The CEO of the company hoping to build the state’s first wind farm west of Springdale has sued two of the project’s opponents for defamation.
Jody Davis, head of Texas-based Dragonfly Industries International, claims several disparaging posts made by Jonathon and Vivian Hamby on the “Stop the Elm Springs Wind Farm” Facebook page aren’t true and have damaged his and his company’s reputation. Davis filed the lawsuit in Washington County Circuit Court and asks for a judge to order the married couple to remove the posts, compensate Davis for the damage done and pay punitive damages.
The lawsuit cites five examples of the posts, including one in November asking of Davis and another man involved in the project, “Do these look like ‘experts’ in wind energy to you, or do they look like career criminals who scam people out of their hard-earned money?” Davis claims the Hambys knew the statements were false or were published with reckless disregard of the truth.
That post referred to Davis’s history of crimes involving money. Davis pleaded guilty in 2009 to embezzling about $785,000 from three organizations in Oklahoma and served 17 months in prison, according to federal court documents. He was also sentenced to probation in Arkansas for a hot-check violation in 1999.
The Hambys’ attorney, Travis Story, dismissed the complaint in a statement as an attempt to intimidate the Hambys. The truth is “an absolute defense” in defamation cases, Story wrote.
“This is a pathetic and desperate move by Jody Davis,” Jonathon Hamby said Friday evening. “His criminal history is what is causing him problems, not some Facebook post.”
Davis didn’t return an email or phone message requesting comment Friday evening. Last year he said he had paid for and had grown past his mistakes.
“It is really sad that the press and the community wish to put more emphasis on tearing a person down who has truly changed their life and worked hard to build a life and future for their family that is structured around Godly relationships,” Davis wrote in an email last month.
Davis and other Dragonfly representatives have said they plan to build dozens of turbines on a 300-acre site on the western edge of Elm Springs, a town of about 1,700 people. They have said they intend to use a unique turbine design that’s quieter, safer for wildlife and more efficient than the standard design.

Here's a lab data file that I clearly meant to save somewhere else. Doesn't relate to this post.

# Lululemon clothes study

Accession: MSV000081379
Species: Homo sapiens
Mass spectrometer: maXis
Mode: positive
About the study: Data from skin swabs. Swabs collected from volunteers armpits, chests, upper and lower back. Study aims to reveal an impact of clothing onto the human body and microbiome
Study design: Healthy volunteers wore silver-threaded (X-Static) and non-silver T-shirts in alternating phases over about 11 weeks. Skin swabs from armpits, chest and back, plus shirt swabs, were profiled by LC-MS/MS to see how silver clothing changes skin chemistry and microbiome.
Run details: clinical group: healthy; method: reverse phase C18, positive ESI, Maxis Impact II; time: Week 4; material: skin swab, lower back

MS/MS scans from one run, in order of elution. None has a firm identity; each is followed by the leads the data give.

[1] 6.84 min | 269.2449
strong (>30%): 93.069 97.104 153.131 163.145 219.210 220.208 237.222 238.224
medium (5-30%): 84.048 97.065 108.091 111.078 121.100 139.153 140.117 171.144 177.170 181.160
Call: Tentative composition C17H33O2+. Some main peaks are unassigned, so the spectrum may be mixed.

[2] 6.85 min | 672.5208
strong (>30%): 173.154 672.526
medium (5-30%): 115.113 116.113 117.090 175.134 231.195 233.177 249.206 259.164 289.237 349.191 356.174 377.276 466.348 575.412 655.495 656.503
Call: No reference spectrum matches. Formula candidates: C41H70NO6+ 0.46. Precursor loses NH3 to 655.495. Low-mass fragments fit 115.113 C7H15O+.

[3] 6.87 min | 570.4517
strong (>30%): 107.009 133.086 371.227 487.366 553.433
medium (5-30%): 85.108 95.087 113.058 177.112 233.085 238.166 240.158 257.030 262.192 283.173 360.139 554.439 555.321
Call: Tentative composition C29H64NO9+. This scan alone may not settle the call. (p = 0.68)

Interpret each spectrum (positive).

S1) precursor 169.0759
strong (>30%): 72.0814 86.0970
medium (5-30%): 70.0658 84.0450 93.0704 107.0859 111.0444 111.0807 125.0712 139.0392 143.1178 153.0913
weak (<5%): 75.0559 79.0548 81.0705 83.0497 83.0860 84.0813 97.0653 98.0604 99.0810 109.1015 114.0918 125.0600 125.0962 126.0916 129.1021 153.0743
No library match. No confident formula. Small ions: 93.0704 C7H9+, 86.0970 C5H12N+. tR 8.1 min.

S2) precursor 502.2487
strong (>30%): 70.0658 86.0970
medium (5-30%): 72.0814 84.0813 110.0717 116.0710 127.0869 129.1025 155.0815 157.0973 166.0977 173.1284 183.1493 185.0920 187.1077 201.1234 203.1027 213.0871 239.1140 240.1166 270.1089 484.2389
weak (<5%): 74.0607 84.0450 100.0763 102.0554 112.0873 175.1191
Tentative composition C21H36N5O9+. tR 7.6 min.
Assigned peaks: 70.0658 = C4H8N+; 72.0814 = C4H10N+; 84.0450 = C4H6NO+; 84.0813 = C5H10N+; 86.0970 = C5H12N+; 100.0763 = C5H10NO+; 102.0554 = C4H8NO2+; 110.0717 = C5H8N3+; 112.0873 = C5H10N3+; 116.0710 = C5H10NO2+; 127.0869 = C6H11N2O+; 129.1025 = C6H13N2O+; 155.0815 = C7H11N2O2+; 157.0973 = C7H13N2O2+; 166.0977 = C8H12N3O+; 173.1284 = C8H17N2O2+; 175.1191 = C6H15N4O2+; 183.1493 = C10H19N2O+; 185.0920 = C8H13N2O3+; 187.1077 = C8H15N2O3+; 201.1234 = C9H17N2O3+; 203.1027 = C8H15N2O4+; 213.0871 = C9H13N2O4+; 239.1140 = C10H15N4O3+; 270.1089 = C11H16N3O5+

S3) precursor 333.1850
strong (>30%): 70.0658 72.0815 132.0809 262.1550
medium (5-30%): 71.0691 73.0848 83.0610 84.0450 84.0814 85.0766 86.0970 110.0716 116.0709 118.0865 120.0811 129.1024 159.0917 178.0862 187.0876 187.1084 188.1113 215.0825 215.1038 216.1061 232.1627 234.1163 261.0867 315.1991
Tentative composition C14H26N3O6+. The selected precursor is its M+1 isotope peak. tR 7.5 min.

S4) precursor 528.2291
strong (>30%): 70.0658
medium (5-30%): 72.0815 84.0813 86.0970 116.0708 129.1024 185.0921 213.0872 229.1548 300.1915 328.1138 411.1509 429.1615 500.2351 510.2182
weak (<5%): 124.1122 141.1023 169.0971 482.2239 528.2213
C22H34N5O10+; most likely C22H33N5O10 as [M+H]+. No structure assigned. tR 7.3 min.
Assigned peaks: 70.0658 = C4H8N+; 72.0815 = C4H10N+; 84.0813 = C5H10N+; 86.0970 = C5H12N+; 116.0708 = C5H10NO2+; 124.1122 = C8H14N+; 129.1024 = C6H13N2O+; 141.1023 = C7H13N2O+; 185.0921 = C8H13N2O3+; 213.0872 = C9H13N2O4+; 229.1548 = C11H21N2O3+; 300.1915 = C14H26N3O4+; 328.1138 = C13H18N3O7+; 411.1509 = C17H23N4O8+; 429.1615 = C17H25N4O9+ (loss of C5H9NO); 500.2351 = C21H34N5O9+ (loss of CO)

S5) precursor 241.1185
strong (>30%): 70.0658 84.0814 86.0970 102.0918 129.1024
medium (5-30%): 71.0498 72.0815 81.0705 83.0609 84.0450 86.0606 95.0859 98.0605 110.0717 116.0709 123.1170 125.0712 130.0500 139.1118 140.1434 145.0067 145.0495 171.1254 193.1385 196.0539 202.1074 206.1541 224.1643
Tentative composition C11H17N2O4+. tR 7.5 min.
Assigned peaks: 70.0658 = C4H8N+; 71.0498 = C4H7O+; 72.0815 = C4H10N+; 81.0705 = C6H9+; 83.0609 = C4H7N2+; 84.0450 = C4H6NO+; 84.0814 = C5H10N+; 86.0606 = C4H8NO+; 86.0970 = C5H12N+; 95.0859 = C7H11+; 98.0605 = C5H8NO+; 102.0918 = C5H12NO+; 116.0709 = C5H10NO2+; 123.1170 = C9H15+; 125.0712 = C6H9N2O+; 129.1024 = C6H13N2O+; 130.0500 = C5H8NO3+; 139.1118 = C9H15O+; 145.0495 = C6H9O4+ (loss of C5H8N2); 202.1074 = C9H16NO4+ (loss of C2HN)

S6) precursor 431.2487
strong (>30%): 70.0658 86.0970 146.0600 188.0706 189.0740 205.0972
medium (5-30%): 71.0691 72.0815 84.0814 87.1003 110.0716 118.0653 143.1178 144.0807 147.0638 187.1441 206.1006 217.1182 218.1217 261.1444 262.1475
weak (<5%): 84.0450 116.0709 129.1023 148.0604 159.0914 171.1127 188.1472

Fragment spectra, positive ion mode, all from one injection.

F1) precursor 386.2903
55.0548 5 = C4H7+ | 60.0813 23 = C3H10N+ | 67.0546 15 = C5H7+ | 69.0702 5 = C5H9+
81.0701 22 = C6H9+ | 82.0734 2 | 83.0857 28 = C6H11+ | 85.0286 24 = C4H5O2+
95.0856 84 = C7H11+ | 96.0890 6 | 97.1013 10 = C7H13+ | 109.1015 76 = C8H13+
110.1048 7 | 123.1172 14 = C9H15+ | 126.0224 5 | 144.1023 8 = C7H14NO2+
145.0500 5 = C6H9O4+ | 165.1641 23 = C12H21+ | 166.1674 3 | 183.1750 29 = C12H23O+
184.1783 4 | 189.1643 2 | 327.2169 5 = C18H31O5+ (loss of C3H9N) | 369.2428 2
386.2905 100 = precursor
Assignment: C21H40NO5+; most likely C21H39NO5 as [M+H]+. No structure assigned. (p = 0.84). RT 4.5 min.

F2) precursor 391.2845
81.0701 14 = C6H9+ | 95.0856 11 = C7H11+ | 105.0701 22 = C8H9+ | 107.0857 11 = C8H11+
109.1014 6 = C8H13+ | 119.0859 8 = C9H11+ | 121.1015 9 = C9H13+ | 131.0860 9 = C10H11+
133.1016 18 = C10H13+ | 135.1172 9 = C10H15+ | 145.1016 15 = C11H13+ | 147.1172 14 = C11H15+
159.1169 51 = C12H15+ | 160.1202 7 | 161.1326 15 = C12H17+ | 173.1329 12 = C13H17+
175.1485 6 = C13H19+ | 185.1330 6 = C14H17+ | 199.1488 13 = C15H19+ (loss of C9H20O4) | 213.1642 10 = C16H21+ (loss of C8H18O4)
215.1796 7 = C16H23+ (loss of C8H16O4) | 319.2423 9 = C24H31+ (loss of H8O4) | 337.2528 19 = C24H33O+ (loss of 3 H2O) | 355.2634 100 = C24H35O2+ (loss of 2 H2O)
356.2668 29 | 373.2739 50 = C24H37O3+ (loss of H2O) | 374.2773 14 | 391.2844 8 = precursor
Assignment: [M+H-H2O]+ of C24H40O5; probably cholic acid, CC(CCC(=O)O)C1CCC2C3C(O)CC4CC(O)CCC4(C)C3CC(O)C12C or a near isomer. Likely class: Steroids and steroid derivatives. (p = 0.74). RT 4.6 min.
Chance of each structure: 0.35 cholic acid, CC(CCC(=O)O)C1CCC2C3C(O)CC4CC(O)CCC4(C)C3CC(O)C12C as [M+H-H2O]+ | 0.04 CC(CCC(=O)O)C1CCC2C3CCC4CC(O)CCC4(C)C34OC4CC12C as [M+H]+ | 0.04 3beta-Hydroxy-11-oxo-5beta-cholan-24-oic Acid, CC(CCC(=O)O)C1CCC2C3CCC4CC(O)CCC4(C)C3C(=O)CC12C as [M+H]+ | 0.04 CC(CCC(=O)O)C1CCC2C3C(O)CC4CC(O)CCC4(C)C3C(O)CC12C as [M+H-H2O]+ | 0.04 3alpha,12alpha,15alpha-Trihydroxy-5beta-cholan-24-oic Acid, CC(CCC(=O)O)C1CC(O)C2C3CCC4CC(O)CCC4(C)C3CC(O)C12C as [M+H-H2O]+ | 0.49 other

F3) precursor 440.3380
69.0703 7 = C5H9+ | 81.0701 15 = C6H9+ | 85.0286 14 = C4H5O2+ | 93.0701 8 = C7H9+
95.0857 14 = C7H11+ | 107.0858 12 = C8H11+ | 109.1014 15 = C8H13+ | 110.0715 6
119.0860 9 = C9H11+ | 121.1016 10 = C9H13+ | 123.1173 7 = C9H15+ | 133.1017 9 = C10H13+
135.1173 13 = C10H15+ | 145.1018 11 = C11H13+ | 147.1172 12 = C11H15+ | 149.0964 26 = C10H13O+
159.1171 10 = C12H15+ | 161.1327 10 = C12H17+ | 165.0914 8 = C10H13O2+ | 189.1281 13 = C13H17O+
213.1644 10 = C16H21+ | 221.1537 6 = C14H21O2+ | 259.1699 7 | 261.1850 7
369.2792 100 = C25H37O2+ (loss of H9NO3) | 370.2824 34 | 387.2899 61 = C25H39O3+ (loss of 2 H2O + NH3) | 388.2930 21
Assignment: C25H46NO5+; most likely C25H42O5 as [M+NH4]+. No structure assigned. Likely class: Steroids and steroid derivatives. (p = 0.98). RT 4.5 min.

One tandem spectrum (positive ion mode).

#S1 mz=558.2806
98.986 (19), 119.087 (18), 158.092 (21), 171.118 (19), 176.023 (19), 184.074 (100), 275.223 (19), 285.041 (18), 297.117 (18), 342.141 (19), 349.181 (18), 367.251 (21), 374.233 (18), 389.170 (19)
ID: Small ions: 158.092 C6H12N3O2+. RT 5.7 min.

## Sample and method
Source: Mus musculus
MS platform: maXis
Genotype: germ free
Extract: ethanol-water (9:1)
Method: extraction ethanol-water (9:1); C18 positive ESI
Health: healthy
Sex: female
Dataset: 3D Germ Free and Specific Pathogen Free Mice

The Hambys live next to the land. They and other neighbors worried about the project’s impact on their health and property value and said the turbine design was untested and unproven. After the City Council approved the land’s annexation into Elm Springs last fall, the Hambys were involved with the successful petition drive to put the annexation up for a public vote. The vote’s scheduled for March 1.
Elite Energy, a related company that owns the site, tried to get the land rezoned from residential-agricultural use for the project but dropped the request in December. Hamby said he believed the project could still go forward, because residential-agricultural zoning allows utility facilities under city code.
At the Planning Commission’s meeting Monday, chairman Matt Casey said he agreed the 150-foot turbines could be built on the land as zoned, according to a recording of the meeting. The project would still need building permits and perhaps other permitting before going forward, Casey said. The commission didn’t take any formal action.
Jonathon Hamby attended the meeting and said neighbors’ concerns must be addressed.
“It seems like you’re trying to find a way around this,” he told the commission.
Mayor Harold Douthit said Hamby and others had several public opportunities to speak their minds. Hamby and Douthit argued for a moment before Casey ended public comment and adjourned the meeting.
[rest of article available at source]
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